More than 230,000 brand new apartments are expected to settle within the next 24 months, thanks to record-high levels of construction, but they represent a significant risk for Australia’s big four banks.

More than 80,000 apartments and units are expected to settle in both Sydney and Melbourne, with Brisbane expected to see 44,000 units settle within the next 2 years, according to CoreLogic RP Data.

Source: CoreLogic RP Data

Source: CoreLogic RP Data

 

The problem comes when you compare the average number of unit sales annually over the past five years with a big disconnect appearing. The historic sales figures include sales of both new and existing apartments, and new stock usually accounts for a smaller slice of total sales than resales of existing stock.

In other words, thanks to builders building record numbers of apartments and units in the past few years, the property market could see thousands of apartment owners forced to slash their asking prices to compete against the wave of units already on the market. As more apartments come up for sale, there’s more downward pressure on prices, perhaps forcing even more apartments onto the market.

It also means that capital growth for units – which is already much lower compared to houses – may be negative or much less than buyers had expected, leaving them in a precarious position. As an example, an investor looking to settle on a new apartment may have expected a $50,000 paper profit, but instead is looking at a $20,000 loss that could impact on their other assets (perhaps forcing the sale of other property investments).

Then there’s the buyers’ market which has changed substantially in the past year or so. The banks including Australia and New Zealand Banking Group (ASX: ANZ), Commonwealth Bank of Australia (ASX: CBA), National Australia Bank Ltd (ASX: NAB) and Westpac Banking Corp (ASX: WBC) have tightened their lending criteria for investors, narrowing the market for units – and investors are the major buyers of apartments.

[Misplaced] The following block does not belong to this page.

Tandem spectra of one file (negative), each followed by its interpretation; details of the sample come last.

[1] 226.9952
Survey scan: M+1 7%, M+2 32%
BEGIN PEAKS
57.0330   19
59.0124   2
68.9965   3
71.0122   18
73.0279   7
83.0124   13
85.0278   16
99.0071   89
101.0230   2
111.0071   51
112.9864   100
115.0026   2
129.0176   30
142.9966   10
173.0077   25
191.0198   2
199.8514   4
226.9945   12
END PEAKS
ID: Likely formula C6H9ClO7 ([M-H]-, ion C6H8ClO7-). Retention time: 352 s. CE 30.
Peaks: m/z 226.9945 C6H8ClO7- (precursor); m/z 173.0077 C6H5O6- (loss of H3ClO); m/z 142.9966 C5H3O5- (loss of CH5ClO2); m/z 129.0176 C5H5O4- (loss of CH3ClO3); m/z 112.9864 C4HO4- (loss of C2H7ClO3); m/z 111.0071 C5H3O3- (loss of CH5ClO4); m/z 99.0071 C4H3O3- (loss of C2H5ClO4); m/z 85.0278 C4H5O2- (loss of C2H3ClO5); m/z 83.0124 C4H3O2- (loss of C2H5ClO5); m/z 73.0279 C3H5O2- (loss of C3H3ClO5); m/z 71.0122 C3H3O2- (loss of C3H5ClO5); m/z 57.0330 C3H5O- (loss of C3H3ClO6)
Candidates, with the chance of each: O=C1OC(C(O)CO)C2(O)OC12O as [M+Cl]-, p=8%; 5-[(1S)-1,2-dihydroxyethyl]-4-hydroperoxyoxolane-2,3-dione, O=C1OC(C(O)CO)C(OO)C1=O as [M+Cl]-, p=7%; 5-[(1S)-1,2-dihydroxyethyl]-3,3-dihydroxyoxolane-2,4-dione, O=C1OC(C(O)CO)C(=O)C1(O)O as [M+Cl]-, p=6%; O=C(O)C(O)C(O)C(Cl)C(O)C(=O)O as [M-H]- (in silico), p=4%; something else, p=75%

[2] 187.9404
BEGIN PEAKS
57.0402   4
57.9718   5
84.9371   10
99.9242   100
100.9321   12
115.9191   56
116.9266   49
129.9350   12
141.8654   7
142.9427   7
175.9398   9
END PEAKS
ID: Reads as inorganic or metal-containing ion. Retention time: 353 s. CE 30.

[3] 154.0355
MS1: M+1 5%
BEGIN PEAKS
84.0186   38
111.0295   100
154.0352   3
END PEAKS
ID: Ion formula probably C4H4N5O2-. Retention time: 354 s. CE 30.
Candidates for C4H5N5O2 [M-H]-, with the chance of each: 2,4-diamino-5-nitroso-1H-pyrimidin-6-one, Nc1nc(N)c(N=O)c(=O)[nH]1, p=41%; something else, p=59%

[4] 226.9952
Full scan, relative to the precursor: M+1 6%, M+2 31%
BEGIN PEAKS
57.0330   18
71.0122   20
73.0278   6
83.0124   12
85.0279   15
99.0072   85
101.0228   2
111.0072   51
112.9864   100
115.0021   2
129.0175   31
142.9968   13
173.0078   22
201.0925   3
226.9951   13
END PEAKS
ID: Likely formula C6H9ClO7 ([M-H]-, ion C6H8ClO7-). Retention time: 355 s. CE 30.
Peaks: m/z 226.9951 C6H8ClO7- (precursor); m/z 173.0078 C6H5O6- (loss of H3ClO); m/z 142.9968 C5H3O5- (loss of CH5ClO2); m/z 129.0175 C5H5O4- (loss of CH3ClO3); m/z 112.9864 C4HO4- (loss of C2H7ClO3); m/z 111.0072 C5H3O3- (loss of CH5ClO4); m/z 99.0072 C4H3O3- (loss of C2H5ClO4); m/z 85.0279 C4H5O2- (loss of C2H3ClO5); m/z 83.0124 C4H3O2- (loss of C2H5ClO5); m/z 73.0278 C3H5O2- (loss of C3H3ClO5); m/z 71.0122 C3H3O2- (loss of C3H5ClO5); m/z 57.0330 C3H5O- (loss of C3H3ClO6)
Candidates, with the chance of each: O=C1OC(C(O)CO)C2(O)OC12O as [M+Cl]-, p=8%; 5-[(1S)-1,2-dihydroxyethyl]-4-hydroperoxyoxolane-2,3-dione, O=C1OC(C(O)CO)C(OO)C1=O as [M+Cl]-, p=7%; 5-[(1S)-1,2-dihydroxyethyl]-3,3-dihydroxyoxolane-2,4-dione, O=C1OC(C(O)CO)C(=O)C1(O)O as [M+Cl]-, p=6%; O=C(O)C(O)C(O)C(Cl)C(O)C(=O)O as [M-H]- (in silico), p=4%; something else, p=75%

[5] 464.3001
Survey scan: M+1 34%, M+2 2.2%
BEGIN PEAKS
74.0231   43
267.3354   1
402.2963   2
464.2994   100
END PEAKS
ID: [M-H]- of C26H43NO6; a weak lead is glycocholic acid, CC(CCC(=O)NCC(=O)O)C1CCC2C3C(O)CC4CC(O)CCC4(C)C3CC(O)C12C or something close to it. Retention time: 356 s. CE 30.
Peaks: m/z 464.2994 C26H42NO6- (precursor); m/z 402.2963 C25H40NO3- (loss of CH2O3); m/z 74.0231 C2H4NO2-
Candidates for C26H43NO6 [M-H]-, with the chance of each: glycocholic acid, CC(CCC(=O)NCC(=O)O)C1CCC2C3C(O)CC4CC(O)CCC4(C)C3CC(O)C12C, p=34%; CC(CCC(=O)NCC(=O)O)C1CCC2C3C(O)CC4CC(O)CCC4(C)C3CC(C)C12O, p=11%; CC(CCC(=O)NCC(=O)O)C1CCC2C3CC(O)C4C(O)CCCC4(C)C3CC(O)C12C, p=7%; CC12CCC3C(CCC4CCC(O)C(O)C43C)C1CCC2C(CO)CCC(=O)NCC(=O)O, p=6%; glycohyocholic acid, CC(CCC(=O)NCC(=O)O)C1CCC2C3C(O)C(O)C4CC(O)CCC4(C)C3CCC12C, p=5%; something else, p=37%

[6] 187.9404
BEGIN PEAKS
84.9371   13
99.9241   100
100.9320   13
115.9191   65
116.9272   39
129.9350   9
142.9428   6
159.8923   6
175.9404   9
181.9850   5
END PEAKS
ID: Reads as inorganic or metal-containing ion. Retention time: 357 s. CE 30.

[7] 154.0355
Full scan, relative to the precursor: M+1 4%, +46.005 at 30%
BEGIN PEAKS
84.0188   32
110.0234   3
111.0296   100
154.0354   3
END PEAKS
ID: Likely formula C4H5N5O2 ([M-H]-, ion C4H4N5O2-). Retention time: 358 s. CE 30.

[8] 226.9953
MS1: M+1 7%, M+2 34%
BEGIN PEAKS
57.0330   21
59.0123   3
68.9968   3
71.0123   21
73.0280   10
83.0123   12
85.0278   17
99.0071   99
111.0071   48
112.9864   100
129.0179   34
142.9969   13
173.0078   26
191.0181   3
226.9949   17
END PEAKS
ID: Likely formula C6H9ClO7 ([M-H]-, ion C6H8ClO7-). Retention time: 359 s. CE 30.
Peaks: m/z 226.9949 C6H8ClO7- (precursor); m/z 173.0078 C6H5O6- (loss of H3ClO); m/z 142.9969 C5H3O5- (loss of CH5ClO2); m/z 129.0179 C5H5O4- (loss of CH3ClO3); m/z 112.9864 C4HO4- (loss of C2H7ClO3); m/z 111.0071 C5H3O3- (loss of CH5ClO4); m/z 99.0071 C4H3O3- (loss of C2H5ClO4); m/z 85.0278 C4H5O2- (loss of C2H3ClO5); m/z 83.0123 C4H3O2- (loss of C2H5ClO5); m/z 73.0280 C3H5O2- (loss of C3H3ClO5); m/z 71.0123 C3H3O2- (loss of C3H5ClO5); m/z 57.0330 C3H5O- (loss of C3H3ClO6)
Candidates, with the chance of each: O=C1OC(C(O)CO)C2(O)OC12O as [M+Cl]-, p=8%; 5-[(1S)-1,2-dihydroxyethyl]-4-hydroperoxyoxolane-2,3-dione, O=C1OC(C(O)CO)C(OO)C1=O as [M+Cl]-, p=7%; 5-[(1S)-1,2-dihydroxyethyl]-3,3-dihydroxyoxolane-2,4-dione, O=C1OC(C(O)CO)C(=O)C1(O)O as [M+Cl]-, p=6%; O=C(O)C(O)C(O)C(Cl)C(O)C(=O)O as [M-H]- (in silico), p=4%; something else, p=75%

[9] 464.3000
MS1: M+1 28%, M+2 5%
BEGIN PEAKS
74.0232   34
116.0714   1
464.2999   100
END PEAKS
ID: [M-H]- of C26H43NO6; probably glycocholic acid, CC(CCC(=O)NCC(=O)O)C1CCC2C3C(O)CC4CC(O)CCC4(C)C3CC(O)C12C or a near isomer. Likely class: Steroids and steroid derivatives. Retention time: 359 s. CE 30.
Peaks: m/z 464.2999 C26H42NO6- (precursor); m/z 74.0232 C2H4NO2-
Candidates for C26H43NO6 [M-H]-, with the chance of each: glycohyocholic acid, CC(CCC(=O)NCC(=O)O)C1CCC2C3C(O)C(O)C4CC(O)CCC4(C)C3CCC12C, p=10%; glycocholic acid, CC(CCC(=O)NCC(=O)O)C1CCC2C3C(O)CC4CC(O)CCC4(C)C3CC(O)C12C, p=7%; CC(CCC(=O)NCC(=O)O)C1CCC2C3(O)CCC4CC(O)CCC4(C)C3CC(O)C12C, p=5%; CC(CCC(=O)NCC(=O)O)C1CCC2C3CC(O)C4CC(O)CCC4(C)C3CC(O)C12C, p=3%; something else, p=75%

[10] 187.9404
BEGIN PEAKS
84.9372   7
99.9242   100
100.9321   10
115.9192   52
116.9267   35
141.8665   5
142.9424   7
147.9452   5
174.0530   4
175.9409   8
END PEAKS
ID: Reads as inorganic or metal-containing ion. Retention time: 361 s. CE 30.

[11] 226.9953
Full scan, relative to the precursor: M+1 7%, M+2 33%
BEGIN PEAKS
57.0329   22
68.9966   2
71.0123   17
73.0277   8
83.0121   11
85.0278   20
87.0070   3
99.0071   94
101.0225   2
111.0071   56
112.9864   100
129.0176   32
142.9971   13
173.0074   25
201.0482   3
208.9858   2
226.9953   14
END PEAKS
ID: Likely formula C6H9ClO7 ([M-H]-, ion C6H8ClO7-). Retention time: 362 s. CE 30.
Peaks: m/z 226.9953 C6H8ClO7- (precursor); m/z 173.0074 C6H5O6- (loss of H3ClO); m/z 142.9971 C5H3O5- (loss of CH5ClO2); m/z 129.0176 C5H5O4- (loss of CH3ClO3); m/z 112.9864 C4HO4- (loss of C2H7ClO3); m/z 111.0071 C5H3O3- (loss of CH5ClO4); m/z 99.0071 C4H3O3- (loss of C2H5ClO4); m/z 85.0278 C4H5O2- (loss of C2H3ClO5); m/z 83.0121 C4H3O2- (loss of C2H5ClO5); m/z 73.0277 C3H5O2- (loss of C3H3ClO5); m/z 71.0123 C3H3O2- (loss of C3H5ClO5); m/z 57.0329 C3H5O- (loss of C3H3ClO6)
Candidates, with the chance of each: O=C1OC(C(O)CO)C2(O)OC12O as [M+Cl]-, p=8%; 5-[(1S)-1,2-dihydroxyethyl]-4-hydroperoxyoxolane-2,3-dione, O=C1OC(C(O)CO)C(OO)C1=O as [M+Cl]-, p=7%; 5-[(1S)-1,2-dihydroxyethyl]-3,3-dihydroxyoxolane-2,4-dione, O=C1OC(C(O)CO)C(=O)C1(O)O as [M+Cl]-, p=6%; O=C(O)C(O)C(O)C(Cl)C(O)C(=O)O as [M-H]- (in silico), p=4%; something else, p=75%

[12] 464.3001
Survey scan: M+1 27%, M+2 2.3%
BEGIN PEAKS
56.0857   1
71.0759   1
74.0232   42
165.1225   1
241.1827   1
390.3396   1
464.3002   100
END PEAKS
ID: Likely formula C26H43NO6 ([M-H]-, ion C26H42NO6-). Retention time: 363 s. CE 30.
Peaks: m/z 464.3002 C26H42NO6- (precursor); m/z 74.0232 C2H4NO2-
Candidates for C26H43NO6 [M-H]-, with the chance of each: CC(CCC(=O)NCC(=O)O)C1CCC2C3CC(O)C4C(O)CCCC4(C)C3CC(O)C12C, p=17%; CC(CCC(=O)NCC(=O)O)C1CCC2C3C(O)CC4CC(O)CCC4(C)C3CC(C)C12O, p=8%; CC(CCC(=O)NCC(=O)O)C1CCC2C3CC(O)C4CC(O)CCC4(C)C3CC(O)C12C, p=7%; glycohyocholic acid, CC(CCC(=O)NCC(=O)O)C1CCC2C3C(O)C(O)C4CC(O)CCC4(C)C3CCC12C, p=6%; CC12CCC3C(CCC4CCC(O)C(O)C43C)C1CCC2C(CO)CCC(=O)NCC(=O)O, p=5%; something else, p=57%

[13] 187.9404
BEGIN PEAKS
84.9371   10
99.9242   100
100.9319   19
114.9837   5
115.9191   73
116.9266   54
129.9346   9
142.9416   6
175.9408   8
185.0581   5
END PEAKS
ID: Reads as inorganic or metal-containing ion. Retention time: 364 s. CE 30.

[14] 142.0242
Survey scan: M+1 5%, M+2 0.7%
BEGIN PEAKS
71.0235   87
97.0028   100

Apartment sellers may struggle to attract much interest given the competition and fewer buyers in the market.

Foreign buyers have also been drastically reduced with 3 of the 4 banks announcing they no longer lend to foreign investors. A large proportion of off-the-plan apartments are sold to foreign buyers.

Settlement valuations could also cause huge issues. Because many apartments, particularly in Melbourne, Brisbane and Perth are predominantly in similar locations within 10kms of the city, and all coming onto the market at once – valuations may not meet the contract prices, which could see some buyers unable to pay and default.

Foolish takeaway

It’s a situation worth watching as it could escalate and affect detached home prices, which are already cooling in most states. A crash in the property market would be bad news not just for homeowners but the major banks and their shareholders.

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Motley Fool writer/analyst Mike King doesn't own shares in any companies mentioned. You can follow Mike on Twitter @TMFKinga

The Motley Fool Australia has no position in any of the stocks mentioned. We Fools may not all hold the same opinions, but we all believe that considering a diverse range of insights makes us better investors. The Motley Fool has a disclosure policy. This article contains general investment advice only (under AFSL 400691). Authorised by Bruce Jackson.